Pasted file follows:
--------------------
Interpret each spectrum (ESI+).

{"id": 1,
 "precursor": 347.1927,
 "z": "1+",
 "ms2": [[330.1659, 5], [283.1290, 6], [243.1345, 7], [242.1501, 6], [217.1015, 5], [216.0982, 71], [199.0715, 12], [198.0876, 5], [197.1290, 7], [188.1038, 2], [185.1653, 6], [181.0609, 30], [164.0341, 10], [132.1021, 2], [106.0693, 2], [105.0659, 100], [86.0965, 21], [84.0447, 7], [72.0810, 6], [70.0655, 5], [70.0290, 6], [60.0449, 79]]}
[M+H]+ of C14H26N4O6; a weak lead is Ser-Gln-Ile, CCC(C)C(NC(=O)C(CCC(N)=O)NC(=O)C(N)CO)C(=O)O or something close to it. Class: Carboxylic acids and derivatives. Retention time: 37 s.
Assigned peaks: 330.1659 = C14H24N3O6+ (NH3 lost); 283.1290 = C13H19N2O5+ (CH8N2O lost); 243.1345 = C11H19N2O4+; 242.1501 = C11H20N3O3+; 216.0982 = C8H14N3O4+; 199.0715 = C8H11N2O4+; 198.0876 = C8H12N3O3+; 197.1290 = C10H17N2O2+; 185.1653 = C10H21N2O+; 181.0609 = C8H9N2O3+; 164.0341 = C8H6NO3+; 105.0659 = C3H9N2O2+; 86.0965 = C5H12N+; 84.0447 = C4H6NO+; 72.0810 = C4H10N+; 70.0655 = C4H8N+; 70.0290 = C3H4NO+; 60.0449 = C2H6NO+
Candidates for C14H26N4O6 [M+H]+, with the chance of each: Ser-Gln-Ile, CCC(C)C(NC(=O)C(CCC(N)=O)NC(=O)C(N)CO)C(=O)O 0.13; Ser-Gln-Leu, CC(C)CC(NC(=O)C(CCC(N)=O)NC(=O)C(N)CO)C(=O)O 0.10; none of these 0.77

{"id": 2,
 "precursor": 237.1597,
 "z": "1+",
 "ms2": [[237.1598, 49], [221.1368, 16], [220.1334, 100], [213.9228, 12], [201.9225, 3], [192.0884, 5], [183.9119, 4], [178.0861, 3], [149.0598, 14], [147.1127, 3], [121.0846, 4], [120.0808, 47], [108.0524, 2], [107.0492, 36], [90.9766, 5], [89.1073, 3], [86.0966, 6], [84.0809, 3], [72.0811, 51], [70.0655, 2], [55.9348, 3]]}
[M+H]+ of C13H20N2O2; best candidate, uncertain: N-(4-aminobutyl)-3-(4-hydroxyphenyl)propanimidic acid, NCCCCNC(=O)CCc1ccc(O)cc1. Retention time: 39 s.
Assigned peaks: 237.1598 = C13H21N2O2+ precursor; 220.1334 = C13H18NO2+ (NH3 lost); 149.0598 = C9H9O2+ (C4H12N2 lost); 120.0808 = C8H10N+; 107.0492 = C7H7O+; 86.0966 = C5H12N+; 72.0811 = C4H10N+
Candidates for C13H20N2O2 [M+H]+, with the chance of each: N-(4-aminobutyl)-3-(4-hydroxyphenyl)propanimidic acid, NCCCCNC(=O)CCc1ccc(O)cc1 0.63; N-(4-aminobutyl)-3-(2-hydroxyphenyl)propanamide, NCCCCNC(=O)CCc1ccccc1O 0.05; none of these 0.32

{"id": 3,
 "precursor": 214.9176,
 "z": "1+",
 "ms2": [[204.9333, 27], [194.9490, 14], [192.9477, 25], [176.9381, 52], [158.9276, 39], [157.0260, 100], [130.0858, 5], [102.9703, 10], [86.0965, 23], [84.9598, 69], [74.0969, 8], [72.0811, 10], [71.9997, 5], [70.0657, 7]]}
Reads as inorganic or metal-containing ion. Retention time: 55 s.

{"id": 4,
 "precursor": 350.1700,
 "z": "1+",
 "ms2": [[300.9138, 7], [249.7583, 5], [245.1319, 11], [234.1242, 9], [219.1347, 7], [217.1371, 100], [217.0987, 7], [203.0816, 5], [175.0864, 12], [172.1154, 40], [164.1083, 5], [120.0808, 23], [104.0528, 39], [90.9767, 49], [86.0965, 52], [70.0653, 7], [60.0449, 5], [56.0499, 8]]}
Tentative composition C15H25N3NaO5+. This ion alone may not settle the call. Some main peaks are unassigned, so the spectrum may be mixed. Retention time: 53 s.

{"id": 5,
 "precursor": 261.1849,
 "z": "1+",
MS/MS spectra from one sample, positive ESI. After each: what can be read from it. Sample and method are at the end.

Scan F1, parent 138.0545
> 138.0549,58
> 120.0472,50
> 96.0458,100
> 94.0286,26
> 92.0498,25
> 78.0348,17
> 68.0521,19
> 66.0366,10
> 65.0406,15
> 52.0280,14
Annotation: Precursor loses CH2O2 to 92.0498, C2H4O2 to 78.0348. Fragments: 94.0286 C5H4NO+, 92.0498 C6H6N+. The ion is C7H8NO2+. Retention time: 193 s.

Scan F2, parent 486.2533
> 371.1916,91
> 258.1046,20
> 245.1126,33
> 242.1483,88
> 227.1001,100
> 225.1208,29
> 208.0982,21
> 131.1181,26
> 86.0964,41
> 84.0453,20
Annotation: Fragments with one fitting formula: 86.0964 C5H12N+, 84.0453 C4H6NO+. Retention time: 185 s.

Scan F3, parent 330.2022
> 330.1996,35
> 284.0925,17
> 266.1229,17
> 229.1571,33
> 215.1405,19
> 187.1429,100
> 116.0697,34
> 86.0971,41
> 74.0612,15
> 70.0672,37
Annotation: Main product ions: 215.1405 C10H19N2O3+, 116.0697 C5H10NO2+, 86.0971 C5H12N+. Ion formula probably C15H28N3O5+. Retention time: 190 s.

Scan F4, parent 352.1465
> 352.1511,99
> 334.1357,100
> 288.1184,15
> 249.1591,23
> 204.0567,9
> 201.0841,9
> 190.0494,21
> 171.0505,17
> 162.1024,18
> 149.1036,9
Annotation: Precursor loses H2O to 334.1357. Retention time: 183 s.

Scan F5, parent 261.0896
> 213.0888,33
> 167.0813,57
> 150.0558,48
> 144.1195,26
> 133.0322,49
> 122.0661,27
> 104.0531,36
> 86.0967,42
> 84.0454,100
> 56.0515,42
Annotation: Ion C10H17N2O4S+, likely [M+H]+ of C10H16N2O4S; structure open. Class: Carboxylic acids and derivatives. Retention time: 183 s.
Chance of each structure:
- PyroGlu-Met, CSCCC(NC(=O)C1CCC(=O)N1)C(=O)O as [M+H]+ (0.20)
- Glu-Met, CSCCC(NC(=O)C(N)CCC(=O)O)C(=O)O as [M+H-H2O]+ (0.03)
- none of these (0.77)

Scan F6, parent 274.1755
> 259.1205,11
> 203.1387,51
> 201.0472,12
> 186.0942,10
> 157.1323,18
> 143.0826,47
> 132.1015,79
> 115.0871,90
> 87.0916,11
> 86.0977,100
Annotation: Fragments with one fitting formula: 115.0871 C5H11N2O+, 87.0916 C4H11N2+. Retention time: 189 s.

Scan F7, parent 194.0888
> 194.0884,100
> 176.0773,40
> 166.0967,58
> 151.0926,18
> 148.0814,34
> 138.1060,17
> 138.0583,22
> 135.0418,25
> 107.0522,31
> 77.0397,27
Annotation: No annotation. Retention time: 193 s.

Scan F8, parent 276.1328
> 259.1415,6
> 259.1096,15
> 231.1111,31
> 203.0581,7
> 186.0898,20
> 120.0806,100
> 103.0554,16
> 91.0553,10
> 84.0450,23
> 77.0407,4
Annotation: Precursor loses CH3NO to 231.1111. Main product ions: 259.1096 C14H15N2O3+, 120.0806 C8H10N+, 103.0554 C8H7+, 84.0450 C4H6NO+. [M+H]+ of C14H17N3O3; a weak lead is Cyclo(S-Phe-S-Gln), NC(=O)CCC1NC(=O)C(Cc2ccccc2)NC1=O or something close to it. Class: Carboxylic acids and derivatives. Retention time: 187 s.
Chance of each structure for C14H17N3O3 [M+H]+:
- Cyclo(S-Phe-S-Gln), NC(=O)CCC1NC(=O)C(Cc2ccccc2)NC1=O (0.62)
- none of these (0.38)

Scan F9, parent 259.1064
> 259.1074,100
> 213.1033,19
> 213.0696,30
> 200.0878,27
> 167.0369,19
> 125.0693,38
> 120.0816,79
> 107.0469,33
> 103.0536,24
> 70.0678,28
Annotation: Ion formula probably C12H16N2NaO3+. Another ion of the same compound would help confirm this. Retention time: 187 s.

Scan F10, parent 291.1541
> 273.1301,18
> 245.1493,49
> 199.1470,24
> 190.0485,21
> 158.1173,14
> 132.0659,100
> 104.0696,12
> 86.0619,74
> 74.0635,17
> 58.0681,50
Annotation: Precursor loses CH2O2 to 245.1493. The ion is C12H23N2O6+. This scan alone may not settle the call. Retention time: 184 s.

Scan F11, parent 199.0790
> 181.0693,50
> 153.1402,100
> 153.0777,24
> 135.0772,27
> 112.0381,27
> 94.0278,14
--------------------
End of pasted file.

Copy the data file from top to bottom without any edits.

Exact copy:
Interpret each spectrum (ESI+).

{"id": 1,
 "precursor": 347.1927,
 "z": "1+",
 "ms2": [[330.1659, 5], [283.1290, 6], [243.1345, 7], [242.1501, 6], [217.1015, 5], [216.0982, 71], [199.0715, 12], [198.0876, 5], [197.1290, 7], [188.1038, 2], [185.1653, 6], [181.0609, 30], [164.0341, 10], [132.1021, 2], [106.0693, 2], [105.0659, 100], [86.0965, 21], [84.0447, 7], [72.0810, 6], [70.0655, 5], [70.0290, 6], [60.0449, 79]]}
[M+H]+ of C14H26N4O6; a weak lead is Ser-Gln-Ile, CCC(C)C(NC(=O)C(CCC(N)=O)NC(=O)C(N)CO)C(=O)O or something close to it. Class: Carboxylic acids and derivatives. Retention time: 37 s.
Assigned peaks: 330.1659 = C14H24N3O6+ (NH3 lost); 283.1290 = C13H19N2O5+ (CH8N2O lost); 243.1345 = C11H19N2O4+; 242.1501 = C11H20N3O3+; 216.0982 = C8H14N3O4+; 199.0715 = C8H11N2O4+; 198.0876 = C8H12N3O3+; 197.1290 = C10H17N2O2+; 185.1653 = C10H21N2O+; 181.0609 = C8H9N2O3+; 164.0341 = C8H6NO3+; 105.0659 = C3H9N2O2+; 86.0965 = C5H12N+; 84.0447 = C4H6NO+; 72.0810 = C4H10N+; 70.0655 = C4H8N+; 70.0290 = C3H4NO+; 60.0449 = C2H6NO+
Candidates for C14H26N4O6 [M+H]+, with the chance of each: Ser-Gln-Ile, CCC(C)C(NC(=O)C(CCC(N)=O)NC(=O)C(N)CO)C(=O)O 0.13; Ser-Gln-Leu, CC(C)CC(NC(=O)C(CCC(N)=O)NC(=O)C(N)CO)C(=O)O 0.10; none of these 0.77

{"id": 2,
 "precursor": 237.1597,
 "z": "1+",
 "ms2": [[237.1598, 49], [221.1368, 16], [220.1334, 100], [213.9228, 12], [201.9225, 3], [192.0884, 5], [183.9119, 4], [178.0861, 3], [149.0598, 14], [147.1127, 3], [121.0846, 4], [120.0808, 47], [108.0524, 2], [107.0492, 36], [90.9766, 5], [89.1073, 3], [86.0966, 6], [84.0809, 3], [72.0811, 51], [70.0655, 2], [55.9348, 3]]}
[M+H]+ of C13H20N2O2; best candidate, uncertain: N-(4-aminobutyl)-3-(4-hydroxyphenyl)propanimidic acid, NCCCCNC(=O)CCc1ccc(O)cc1. Retention time: 39 s.
Assigned peaks: 237.1598 = C13H21N2O2+ precursor; 220.1334 = C13H18NO2+ (NH3 lost); 149.0598 = C9H9O2+ (C4H12N2 lost); 120.0808 = C8H10N+; 107.0492 = C7H7O+; 86.0966 = C5H12N+; 72.0811 = C4H10N+
Candidates for C13H20N2O2 [M+H]+, with the chance of each: N-(4-aminobutyl)-3-(4-hydroxyphenyl)propanimidic acid, NCCCCNC(=O)CCc1ccc(O)cc1 0.63; N-(4-aminobutyl)-3-(2-hydroxyphenyl)propanamide, NCCCCNC(=O)CCc1ccccc1O 0.05; none of these 0.32

{"id": 3,
 "precursor": 214.9176,
 "z": "1+",
 "ms2": [[204.9333, 27], [194.9490, 14], [192.9477, 25], [176.9381, 52], [158.9276, 39], [157.0260, 100], [130.0858, 5], [102.9703, 10], [86.0965, 23], [84.9598, 69], [74.0969, 8], [72.0811, 10], [71.9997, 5], [70.0657, 7]]}
Reads as inorganic or metal-containing ion. Retention time: 55 s.

{"id": 4,
 "precursor": 350.1700,
 "z": "1+",
 "ms2": [[300.9138, 7], [249.7583, 5], [245.1319, 11], [234.1242, 9], [219.1347, 7], [217.1371, 100], [217.0987, 7], [203.0816, 5], [175.0864, 12], [172.1154, 40], [164.1083, 5], [120.0808, 23], [104.0528, 39], [90.9767, 49], [86.0965, 52], [70.0653, 7], [60.0449, 5], [56.0499, 8]]}
Tentative composition C15H25N3NaO5+. This ion alone may not settle the call. Some main peaks are unassigned, so the spectrum may be mixed. Retention time: 53 s.

{"id": 5,
 "precursor": 261.1849,
 "z": "1+",
MS/MS spectra from one sample, positive ESI. After each: what can be read from it. Sample and method are at the end.

Scan F1, parent 138.0545
> 138.0549,58
> 120.0472,50
> 96.0458,100
> 94.0286,26
> 92.0498,25
> 78.0348,17
> 68.0521,19
> 66.0366,10
> 65.0406,15
> 52.0280,14
Annotation: Precursor loses CH2O2 to 92.0498, C2H4O2 to 78.0348. Fragments: 94.0286 C5H4NO+, 92.0498 C6H6N+. The ion is C7H8NO2+. Retention time: 193 s.

Scan F2, parent 486.2533
> 371.1916,91
> 258.1046,20
> 245.1126,33
> 242.1483,88
> 227.1001,100
> 225.1208,29
> 208.0982,21
> 131.1181,26
> 86.0964,41
> 84.0453,20
Annotation: Fragments with one fitting formula: 86.0964 C5H12N+, 84.0453 C4H6NO+. Retention time: 185 s.

Scan F3, parent 330.2022
> 330.1996,35
> 284.0925,17
> 266.1229,17
> 229.1571,33
> 215.1405,19
> 187.1429,100
> 116.0697,34
> 86.0971,41
> 74.0612,15
> 70.0672,37
Annotation: Main product ions: 215.1405 C10H19N2O3+, 116.0697 C5H10NO2+, 86.0971 C5H12N+. Ion formula probably C15H28N3O5+. Retention time: 190 s.

Scan F4, parent 352.1465
> 352.1511,99
> 334.1357,100
> 288.1184,15
> 249.1591,23
> 204.0567,9
> 201.0841,9
> 190.0494,21
> 171.0505,17
> 162.1024,18
> 149.1036,9
Annotation: Precursor loses H2O to 334.1357. Retention time: 183 s.

Scan F5, parent 261.0896
> 213.0888,33
> 167.0813,57
> 150.0558,48
> 144.1195,26
> 133.0322,49
> 122.0661,27
> 104.0531,36
> 86.0967,42
> 84.0454,100
> 56.0515,42
Annotation: Ion C10H17N2O4S+, likely [M+H]+ of C10H16N2O4S; structure open. Class: Carboxylic acids and derivatives. Retention time: 183 s.
Chance of each structure:
- PyroGlu-Met, CSCCC(NC(=O)C1CCC(=O)N1)C(=O)O as [M+H]+ (0.20)
- Glu-Met, CSCCC(NC(=O)C(N)CCC(=O)O)C(=O)O as [M+H-H2O]+ (0.03)
- none of these (0.77)

Scan F6, parent 274.1755
> 259.1205,11
> 203.1387,51
> 201.0472,12
> 186.0942,10
> 157.1323,18
> 143.0826,47
> 132.1015,79
> 115.0871,90
> 87.0916,11
> 86.0977,100
Annotation: Fragments with one fitting formula: 115.0871 C5H11N2O+, 87.0916 C4H11N2+. Retention time: 189 s.

Scan F7, parent 194.0888
> 194.0884,100
> 176.0773,40
> 166.0967,58
> 151.0926,18
> 148.0814,34
> 138.1060,17
> 138.0583,22
> 135.0418,25
> 107.0522,31
> 77.0397,27
Annotation: No annotation. Retention time: 193 s.

Scan F8, parent 276.1328
> 259.1415,6
> 259.1096,15
> 231.1111,31
> 203.0581,7
> 186.0898,20
> 120.0806,100
> 103.0554,16
> 91.0553,10
> 84.0450,23
> 77.0407,4
Annotation: Precursor loses CH3NO to 231.1111. Main product ions: 259.1096 C14H15N2O3+, 120.0806 C8H10N+, 103.0554 C8H7+, 84.0450 C4H6NO+. [M+H]+ of C14H17N3O3; a weak lead is Cyclo(S-Phe-S-Gln), NC(=O)CCC1NC(=O)C(Cc2ccccc2)NC1=O or something close to it. Class: Carboxylic acids and derivatives. Retention time: 187 s.
Chance of each structure for C14H17N3O3 [M+H]+:
- Cyclo(S-Phe-S-Gln), NC(=O)CCC1NC(=O)C(Cc2ccccc2)NC1=O (0.62)
- none of these (0.38)

Scan F9, parent 259.1064
> 259.1074,100
> 213.1033,19
> 213.0696,30
> 200.0878,27
> 167.0369,19
> 125.0693,38
> 120.0816,79
> 107.0469,33
> 103.0536,24
> 70.0678,28
Annotation: Ion formula probably C12H16N2NaO3+. Another ion of the same compound would help confirm this. Retention time: 187 s.

Scan F10, parent 291.1541
> 273.1301,18
> 245.1493,49
> 199.1470,24
> 190.0485,21
> 158.1173,14
> 132.0659,100
> 104.0696,12
> 86.0619,74
> 74.0635,17
> 58.0681,50
Annotation: Precursor loses CH2O2 to 245.1493. The ion is C12H23N2O6+. This scan alone may not settle the call. Retention time: 184 s.

Scan F11, parent 199.0790
> 181.0693,50
> 153.1402,100
> 153.0777,24
> 135.0772,27
> 112.0381,27
> 94.0278,14